by Kimberly Nichols, The Desert Sun
To understand the meticulousness of Carlo D'Alessio's painting process, one need only look at his most recent work "Hot Stuff." An intense volume of fire bursts forth from a dark background, flames throbbing outwards to emit a palpable heat until the viewer realizes they are not looking at a hearth, but a canvas. His work showcases the kind of hyperrealism that only those with impeccable patience can truly possess.
D'Alessio's is the kind of art that requires quiet, stillness and a monk-like lack of distraction, which is why he prefers maintaining his studio within his home. A basic, bare room with four white walls provides a Zen-like envelope into which he steps daily for the monastic insulation that coddles his concentration best. It was also strategically chosen for its limited north lighting, which is consistently diffused.
"I like that I can control the lighting," D'Alessio explains, "so that no matter what time of day or night, my colors are consistent. I want to see the exact same blue at midnight that I see at noon."
A central painting space is where the current work resides. The remaining walls display finished pieces for review and contemplation. A small desk holds a computer and telephone. There is a drawing board for working out solutions to ideas and an exercise bike for breaks in between heightened bouts of focus. There might be light music from time to time and because it's private, the studio is clothing optional.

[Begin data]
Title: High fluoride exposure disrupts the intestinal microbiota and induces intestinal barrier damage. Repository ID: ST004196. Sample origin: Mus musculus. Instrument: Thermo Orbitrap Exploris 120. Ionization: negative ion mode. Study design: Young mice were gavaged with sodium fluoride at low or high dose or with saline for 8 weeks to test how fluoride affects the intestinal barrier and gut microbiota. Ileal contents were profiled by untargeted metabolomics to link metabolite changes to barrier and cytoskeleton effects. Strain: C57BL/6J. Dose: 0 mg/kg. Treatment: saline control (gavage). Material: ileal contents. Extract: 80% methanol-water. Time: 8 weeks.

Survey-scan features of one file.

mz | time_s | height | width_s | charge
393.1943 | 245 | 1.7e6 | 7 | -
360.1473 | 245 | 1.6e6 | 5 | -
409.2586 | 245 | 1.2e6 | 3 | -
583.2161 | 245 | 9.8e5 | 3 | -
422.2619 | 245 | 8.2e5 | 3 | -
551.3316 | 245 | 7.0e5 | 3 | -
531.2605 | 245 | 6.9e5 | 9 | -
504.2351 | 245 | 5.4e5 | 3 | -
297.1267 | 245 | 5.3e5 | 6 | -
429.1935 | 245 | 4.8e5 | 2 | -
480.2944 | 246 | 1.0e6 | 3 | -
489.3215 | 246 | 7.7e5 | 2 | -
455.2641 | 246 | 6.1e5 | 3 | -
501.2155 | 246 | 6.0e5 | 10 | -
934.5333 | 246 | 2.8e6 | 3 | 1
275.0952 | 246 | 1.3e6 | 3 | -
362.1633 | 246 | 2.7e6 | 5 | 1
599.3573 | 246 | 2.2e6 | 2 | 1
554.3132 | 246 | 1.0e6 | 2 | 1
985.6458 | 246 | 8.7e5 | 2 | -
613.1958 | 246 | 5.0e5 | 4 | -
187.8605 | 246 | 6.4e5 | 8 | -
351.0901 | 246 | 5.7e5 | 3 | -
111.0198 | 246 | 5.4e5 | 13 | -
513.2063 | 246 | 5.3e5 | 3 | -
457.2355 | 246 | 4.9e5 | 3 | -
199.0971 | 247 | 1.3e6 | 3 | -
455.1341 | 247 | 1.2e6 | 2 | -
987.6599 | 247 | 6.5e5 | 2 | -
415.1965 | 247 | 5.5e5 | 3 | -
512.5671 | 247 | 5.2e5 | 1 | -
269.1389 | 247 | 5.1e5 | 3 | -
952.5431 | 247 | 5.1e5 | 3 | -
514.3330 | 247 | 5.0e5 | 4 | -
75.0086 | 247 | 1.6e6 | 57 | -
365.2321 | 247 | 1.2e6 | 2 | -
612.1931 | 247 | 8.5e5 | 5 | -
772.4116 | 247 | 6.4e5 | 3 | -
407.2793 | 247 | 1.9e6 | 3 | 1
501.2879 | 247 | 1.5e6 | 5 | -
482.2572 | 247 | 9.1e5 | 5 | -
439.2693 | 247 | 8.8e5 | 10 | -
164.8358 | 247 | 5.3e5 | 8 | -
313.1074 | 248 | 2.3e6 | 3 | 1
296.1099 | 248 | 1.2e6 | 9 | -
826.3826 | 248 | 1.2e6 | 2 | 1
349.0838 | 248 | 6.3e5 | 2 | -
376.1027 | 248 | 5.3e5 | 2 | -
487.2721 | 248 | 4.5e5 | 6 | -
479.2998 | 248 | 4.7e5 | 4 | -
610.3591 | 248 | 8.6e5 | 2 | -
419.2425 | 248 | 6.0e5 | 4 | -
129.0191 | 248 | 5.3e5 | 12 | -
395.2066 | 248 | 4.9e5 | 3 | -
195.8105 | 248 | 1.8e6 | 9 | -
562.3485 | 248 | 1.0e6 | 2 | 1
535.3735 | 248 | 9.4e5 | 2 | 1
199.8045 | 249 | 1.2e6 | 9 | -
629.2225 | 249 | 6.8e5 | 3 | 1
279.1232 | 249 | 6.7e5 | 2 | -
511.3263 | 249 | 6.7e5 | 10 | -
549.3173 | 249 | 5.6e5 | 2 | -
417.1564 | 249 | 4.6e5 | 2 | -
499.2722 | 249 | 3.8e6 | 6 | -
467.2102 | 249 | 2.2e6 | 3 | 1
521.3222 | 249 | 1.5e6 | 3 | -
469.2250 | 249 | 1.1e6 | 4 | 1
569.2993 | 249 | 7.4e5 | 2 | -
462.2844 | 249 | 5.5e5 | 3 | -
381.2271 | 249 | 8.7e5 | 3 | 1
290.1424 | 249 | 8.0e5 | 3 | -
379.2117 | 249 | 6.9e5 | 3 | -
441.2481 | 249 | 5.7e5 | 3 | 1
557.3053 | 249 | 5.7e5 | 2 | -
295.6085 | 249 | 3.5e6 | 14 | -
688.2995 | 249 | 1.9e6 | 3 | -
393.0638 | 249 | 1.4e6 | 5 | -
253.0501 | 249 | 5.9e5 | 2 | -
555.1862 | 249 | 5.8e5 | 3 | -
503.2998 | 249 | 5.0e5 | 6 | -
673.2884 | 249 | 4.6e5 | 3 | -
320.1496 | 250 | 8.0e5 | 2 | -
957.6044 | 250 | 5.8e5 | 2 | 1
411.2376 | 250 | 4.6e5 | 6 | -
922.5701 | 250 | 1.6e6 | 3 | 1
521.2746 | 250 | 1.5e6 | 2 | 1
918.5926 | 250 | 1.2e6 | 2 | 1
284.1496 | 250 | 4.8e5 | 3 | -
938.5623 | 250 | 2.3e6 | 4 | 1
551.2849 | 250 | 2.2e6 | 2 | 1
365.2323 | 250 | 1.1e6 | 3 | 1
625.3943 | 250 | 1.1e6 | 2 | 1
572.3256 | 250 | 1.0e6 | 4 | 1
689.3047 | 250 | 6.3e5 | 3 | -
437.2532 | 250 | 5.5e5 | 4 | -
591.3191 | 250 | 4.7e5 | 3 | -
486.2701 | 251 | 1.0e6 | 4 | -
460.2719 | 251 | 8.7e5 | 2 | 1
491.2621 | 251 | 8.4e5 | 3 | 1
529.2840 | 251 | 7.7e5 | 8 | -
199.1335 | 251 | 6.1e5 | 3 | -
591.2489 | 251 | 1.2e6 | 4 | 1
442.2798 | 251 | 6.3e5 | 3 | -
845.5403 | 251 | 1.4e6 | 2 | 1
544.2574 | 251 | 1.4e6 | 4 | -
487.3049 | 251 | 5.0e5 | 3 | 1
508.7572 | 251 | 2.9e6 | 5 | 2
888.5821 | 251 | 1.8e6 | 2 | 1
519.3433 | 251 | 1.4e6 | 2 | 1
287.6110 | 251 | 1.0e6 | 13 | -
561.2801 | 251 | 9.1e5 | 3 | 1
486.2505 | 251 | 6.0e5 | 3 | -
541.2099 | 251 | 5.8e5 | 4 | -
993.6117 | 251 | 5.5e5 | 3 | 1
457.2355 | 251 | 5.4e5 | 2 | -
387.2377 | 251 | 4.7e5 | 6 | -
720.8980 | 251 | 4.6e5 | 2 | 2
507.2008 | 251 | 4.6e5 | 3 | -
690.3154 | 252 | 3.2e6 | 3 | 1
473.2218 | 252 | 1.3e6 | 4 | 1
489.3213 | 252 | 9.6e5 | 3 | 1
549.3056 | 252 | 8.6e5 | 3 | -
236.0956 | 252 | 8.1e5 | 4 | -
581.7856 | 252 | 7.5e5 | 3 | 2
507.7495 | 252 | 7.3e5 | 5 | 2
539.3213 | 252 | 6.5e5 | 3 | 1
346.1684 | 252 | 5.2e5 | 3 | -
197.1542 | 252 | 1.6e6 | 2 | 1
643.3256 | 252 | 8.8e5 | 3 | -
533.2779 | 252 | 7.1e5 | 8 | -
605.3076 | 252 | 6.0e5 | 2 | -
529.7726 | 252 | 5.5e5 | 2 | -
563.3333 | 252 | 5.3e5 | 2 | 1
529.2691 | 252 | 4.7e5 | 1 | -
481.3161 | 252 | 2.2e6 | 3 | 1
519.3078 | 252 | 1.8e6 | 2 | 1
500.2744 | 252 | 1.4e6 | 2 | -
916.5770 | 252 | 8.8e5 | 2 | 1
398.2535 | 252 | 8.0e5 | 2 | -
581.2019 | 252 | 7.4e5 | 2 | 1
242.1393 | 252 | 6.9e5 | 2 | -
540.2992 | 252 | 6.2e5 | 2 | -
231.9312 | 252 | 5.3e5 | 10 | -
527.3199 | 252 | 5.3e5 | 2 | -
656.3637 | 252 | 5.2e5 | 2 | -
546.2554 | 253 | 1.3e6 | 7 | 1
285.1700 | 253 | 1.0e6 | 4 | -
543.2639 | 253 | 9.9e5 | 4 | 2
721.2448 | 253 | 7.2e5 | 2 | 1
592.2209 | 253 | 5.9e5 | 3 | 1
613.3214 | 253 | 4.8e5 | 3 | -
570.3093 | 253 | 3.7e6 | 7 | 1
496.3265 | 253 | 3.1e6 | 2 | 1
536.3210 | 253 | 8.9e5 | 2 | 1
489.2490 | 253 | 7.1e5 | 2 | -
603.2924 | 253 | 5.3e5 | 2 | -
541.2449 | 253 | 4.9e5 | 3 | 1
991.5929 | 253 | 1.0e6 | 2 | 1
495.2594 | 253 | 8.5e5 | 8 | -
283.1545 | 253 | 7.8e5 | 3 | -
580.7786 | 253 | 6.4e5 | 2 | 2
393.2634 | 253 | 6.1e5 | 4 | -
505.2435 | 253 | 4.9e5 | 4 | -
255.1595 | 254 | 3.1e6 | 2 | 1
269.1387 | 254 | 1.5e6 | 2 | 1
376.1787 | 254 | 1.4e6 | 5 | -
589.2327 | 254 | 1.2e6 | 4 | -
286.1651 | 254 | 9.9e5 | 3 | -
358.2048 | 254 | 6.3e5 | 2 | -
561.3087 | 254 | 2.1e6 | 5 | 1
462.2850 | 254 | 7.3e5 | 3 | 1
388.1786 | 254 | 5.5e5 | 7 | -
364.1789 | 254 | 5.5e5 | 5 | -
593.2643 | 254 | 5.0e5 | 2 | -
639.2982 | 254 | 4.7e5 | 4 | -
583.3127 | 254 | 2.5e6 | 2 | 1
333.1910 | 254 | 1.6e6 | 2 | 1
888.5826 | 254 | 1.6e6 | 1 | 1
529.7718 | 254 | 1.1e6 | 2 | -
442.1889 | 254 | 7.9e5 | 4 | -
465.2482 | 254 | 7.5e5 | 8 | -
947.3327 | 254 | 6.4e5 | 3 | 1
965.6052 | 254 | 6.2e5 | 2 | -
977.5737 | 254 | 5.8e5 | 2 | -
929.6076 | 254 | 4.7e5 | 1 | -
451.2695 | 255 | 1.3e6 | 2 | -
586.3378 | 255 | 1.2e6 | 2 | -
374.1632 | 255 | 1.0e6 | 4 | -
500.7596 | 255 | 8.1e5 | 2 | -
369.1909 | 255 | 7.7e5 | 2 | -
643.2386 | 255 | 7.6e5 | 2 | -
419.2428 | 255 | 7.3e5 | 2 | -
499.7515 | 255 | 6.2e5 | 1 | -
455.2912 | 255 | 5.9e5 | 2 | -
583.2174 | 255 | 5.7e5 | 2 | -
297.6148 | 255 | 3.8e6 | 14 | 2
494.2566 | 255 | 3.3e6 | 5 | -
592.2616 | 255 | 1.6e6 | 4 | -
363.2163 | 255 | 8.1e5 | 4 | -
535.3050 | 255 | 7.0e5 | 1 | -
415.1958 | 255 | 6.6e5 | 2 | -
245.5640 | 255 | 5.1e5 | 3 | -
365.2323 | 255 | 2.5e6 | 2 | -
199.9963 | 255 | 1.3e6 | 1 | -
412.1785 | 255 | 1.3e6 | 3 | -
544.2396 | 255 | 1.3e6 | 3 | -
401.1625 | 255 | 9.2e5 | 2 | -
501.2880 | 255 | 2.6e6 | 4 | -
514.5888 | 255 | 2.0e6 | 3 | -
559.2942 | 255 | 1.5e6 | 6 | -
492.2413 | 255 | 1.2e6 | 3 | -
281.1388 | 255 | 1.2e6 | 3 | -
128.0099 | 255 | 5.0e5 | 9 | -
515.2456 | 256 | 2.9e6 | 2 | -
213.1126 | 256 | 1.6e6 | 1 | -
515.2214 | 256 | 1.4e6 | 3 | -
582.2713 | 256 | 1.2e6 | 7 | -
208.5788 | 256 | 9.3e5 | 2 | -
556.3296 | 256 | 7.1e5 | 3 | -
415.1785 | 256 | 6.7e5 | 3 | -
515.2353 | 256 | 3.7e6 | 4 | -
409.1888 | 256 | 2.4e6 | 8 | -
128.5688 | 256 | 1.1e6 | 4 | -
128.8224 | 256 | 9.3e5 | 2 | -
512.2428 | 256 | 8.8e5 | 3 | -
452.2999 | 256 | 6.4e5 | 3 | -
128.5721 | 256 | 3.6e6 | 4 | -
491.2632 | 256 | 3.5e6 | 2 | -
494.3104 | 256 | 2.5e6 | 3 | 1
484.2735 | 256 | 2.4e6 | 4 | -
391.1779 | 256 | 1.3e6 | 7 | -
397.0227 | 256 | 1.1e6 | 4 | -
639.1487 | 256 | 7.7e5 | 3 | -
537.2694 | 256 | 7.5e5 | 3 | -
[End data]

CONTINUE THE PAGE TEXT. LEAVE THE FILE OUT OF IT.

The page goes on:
"Because of the level of detail in my work, I need everything else around me to be minimalist, predictable and organized," D'Alessio adds. "It's more like a laboratory, or a self-contained spaceship."
He spends the majority of his time here and especially enjoys the fact that he can work all night, access his large-scale paintings in progress at whim. Sometimes he will pull boards outside in the backyard to sand on a nice day, or take time to refresh in the pool if he's feeling blocked, but for the most part his sanctuary remains his studio.
D'Alessio is now at work on a piece utilizing elements of a technique called "bokeh." It consists of blurring sources of light through paint.
By Kimberly Nichols
Produced by Mary Silverman
Photos/Crystal Chatham, The Desert Sun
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